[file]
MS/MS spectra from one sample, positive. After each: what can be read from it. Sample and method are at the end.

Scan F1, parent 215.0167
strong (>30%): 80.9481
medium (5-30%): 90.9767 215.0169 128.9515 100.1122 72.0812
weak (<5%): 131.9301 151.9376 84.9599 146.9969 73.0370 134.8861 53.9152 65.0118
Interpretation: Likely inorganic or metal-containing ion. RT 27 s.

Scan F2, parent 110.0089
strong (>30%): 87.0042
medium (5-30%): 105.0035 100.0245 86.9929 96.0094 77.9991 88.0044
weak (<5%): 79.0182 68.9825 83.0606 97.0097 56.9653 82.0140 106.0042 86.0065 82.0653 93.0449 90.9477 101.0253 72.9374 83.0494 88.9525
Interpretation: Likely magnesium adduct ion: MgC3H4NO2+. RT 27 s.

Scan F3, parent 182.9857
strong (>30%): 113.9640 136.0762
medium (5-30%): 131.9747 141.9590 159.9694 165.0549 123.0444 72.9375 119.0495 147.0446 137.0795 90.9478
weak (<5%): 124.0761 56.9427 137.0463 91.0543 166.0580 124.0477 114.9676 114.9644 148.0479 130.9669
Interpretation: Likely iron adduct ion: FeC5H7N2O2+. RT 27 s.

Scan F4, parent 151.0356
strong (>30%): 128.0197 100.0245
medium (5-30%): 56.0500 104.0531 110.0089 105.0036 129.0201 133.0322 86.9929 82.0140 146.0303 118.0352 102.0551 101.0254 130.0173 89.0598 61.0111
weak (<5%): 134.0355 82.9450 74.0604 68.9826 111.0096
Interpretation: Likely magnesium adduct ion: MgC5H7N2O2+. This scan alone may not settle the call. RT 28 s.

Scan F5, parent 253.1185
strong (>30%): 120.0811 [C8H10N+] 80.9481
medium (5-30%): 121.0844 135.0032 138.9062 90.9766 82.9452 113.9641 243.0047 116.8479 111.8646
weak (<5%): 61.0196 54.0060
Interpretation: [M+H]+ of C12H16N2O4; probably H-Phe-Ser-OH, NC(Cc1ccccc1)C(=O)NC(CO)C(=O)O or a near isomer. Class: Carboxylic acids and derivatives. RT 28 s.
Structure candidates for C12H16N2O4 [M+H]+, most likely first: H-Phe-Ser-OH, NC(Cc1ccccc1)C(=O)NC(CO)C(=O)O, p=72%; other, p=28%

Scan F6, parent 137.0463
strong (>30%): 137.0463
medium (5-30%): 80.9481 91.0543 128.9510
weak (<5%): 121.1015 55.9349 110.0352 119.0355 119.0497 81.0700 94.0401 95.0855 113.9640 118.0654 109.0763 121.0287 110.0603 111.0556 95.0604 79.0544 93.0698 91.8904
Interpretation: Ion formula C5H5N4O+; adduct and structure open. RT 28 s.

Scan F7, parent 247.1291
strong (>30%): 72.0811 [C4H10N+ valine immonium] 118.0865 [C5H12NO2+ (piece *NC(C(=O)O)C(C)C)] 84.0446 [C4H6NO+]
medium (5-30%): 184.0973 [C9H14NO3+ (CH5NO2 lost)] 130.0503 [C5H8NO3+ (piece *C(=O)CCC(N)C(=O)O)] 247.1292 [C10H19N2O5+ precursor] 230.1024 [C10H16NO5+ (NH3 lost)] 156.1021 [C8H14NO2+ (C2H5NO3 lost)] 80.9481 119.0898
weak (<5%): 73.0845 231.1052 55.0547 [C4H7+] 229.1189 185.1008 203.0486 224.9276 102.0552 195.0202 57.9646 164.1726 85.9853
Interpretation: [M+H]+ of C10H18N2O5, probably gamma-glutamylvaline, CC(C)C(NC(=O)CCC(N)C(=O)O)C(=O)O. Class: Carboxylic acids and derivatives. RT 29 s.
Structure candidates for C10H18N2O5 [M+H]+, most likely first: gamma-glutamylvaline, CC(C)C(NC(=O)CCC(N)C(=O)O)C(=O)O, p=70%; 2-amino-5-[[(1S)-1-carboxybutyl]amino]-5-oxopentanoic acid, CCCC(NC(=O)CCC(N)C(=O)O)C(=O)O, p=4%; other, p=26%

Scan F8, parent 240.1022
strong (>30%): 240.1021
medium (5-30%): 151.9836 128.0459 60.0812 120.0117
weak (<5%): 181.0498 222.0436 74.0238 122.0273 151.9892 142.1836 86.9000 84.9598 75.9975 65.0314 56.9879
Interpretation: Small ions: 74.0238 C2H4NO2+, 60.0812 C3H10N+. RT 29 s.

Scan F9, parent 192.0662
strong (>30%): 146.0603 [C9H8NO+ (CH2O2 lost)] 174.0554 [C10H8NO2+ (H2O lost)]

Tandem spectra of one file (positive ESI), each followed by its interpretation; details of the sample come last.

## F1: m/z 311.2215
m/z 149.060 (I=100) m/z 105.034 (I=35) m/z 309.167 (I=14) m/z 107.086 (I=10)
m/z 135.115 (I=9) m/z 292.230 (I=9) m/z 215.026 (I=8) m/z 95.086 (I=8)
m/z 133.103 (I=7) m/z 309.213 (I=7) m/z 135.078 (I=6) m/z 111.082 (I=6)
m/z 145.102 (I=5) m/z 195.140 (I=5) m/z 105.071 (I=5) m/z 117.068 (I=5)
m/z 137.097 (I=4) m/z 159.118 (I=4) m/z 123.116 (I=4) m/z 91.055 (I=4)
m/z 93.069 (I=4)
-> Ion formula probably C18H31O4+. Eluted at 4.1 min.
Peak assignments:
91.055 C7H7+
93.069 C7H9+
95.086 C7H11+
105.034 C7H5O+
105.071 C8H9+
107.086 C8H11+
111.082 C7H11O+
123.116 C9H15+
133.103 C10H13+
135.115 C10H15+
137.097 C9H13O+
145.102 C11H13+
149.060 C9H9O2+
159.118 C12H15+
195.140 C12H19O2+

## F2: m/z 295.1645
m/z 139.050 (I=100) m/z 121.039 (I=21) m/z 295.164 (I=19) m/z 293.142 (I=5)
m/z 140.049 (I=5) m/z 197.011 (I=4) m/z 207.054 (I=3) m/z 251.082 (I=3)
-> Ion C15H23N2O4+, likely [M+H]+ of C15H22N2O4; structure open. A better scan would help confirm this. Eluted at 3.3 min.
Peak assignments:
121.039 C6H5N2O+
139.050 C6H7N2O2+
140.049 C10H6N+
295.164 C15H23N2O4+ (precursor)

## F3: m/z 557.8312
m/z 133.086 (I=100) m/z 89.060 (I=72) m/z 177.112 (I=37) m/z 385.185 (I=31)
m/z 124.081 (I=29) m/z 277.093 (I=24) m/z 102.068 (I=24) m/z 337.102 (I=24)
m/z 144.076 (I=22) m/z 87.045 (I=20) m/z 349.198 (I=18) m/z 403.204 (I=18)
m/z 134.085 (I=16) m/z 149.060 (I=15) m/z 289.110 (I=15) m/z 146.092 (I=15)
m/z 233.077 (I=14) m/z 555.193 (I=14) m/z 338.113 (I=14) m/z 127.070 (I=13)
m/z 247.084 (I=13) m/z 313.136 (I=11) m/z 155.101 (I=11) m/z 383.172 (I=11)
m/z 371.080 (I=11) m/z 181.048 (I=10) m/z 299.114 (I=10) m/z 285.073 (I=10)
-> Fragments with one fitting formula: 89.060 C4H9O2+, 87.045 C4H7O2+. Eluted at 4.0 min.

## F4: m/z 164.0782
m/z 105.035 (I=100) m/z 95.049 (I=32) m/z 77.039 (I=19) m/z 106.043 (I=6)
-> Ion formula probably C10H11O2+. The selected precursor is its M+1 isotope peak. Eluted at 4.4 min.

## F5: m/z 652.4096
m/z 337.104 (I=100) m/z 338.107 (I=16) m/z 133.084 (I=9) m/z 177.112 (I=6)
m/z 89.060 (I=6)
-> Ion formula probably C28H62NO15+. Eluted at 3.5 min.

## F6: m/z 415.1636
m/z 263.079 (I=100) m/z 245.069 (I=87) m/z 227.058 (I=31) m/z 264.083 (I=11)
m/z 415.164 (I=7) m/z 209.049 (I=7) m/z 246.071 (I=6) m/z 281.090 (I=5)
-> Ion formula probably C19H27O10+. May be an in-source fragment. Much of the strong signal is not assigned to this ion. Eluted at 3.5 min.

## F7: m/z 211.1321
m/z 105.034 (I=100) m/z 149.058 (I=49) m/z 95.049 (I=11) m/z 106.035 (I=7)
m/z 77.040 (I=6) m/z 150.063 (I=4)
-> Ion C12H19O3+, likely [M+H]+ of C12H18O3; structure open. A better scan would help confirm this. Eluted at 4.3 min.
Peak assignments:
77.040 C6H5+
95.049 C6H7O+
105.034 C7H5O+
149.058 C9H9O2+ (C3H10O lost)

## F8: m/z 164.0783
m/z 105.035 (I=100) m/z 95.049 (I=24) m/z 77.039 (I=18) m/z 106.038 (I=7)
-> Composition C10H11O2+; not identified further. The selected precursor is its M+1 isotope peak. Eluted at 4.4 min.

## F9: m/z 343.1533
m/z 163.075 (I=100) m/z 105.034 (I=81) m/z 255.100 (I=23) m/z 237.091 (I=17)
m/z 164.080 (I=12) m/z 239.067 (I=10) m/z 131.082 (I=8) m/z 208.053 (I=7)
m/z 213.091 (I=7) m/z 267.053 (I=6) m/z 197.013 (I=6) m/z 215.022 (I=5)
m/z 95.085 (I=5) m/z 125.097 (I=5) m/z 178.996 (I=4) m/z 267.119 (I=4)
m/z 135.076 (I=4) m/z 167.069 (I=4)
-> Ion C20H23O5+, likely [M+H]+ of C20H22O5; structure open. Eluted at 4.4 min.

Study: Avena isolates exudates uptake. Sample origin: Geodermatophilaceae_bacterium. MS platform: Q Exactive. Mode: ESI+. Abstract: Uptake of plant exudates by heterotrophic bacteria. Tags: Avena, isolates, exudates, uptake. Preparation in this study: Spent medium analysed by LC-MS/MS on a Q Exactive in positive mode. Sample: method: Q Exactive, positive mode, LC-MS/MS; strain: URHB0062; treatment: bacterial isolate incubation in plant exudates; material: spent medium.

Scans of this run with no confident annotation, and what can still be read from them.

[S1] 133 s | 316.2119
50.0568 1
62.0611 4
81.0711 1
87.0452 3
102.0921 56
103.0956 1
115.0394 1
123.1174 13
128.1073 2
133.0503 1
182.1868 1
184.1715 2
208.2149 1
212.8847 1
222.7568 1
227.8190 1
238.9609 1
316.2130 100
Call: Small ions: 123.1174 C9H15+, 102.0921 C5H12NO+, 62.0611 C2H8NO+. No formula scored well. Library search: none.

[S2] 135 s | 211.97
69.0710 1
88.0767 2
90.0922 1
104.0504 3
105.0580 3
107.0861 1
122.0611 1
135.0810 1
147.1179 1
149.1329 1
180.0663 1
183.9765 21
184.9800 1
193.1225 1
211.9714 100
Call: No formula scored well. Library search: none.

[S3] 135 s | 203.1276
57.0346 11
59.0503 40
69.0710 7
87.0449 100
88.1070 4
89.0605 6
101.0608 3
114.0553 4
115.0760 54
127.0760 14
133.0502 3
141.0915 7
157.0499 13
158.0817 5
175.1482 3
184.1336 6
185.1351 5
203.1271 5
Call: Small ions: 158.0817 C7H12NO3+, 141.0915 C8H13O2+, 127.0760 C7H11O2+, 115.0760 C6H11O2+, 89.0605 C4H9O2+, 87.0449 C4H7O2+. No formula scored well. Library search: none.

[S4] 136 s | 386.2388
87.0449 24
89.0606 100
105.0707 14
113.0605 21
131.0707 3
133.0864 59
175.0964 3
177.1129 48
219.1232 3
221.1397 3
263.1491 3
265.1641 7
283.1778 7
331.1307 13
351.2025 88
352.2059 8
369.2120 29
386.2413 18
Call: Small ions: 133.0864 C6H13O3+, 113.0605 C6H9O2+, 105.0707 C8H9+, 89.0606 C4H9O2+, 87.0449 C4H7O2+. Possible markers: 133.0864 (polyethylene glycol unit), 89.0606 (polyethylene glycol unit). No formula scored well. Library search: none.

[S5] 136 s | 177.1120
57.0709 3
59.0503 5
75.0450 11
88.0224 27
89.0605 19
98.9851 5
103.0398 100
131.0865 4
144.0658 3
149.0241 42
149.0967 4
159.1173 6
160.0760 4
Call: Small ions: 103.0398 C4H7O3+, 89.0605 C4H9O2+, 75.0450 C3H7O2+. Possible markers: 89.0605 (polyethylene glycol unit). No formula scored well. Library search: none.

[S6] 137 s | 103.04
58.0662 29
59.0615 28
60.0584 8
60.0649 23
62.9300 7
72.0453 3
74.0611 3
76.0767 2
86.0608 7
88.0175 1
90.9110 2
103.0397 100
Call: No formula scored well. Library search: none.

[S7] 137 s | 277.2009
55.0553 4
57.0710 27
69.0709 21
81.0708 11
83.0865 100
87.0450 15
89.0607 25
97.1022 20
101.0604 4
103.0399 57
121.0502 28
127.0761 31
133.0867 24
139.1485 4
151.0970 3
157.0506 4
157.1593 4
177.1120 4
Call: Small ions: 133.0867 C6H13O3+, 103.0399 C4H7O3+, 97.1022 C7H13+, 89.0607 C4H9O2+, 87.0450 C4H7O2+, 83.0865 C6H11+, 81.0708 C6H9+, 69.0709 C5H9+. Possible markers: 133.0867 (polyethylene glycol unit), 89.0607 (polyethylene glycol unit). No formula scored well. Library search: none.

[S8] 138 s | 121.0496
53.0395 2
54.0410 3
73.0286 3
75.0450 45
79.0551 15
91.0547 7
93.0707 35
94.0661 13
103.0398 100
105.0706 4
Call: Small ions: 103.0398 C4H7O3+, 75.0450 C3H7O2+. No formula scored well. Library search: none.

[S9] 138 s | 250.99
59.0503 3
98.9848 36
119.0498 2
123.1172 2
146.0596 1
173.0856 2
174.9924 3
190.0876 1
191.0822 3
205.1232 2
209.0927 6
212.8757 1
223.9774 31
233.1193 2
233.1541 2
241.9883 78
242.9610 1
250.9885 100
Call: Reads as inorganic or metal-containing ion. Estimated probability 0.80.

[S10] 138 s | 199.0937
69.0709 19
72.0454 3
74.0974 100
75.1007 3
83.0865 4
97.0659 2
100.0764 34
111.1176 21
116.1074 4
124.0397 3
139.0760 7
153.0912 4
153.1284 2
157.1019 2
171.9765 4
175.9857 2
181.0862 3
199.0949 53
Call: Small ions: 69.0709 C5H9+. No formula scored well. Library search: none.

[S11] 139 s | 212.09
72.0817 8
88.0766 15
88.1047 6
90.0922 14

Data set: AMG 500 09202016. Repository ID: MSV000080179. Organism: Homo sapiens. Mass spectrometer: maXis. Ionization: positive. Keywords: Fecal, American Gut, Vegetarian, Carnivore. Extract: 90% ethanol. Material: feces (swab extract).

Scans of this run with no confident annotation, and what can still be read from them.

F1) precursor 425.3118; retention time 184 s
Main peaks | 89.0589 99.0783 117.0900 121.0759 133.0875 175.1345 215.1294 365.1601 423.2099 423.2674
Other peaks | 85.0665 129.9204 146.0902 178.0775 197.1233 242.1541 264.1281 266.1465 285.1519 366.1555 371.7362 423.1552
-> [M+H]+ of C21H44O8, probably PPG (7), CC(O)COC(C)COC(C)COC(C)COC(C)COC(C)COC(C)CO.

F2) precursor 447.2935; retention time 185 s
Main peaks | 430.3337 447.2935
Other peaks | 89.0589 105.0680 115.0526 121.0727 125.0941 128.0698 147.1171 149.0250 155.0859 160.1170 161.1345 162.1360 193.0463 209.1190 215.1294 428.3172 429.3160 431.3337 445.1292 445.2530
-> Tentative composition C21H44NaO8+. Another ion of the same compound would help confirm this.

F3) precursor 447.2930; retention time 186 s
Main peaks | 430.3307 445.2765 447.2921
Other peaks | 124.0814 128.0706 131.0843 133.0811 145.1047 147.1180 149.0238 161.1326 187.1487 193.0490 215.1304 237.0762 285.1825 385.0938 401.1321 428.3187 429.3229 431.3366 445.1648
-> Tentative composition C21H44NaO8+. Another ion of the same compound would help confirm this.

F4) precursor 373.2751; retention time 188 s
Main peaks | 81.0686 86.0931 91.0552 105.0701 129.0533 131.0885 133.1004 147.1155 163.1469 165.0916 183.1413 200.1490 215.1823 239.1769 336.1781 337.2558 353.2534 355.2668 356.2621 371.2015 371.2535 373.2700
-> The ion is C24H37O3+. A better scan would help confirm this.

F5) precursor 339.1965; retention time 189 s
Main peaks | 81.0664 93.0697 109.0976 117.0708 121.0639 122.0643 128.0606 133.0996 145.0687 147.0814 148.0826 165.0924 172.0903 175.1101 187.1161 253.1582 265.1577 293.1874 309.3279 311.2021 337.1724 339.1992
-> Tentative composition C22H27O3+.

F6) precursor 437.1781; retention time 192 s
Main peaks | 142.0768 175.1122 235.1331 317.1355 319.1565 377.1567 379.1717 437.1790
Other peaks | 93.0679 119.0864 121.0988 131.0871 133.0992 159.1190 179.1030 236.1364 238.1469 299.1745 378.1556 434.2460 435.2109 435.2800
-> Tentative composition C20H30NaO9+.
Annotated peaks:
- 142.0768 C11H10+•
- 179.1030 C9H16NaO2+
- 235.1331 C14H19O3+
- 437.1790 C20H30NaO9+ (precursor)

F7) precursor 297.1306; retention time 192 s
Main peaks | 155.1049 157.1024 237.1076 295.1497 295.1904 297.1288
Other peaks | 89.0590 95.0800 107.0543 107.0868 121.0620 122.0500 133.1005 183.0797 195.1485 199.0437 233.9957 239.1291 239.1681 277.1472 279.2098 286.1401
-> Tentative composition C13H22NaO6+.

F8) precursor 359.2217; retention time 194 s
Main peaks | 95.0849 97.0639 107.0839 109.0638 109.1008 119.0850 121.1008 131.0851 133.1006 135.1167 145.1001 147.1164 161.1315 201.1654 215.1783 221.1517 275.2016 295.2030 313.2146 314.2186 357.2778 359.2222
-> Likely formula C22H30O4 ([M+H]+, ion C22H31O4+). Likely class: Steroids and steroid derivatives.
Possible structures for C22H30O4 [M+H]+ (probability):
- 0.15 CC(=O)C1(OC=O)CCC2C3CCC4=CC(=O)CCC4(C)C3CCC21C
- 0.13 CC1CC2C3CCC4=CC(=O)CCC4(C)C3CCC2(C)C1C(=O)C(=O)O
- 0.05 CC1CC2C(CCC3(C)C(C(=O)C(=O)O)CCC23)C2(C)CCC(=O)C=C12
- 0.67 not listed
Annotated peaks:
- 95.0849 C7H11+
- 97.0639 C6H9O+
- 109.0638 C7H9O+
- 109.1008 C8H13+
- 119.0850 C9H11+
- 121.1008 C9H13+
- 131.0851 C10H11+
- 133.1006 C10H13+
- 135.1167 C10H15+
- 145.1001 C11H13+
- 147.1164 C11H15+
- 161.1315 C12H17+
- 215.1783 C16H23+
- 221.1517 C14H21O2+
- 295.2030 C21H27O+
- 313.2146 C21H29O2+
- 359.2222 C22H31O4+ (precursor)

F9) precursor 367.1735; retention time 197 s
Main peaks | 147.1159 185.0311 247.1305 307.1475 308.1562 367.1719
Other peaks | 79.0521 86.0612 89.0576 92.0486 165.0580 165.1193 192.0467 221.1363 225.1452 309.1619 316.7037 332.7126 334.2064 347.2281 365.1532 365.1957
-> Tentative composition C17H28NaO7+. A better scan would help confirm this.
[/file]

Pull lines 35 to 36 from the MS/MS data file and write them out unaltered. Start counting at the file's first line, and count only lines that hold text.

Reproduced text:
medium (5-30%): 184.0973 [C9H14NO3+ (CH5NO2 lost)] 130.0503 [C5H8NO3+ (piece *C(=O)CCC(N)C(=O)O)] 247.1292 [C10H19N2O5+ precursor] 230.1024 [C10H16NO5+ (NH3 lost)] 156.1021 [C8H14NO2+ (C2H5NO3 lost)] 80.9481 119.0898
weak (<5%): 73.0845 231.1052 55.0547 [C4H7+] 229.1189 185.1008 203.0486 224.9276 102.0552 195.0202 57.9646 164.1726 85.9853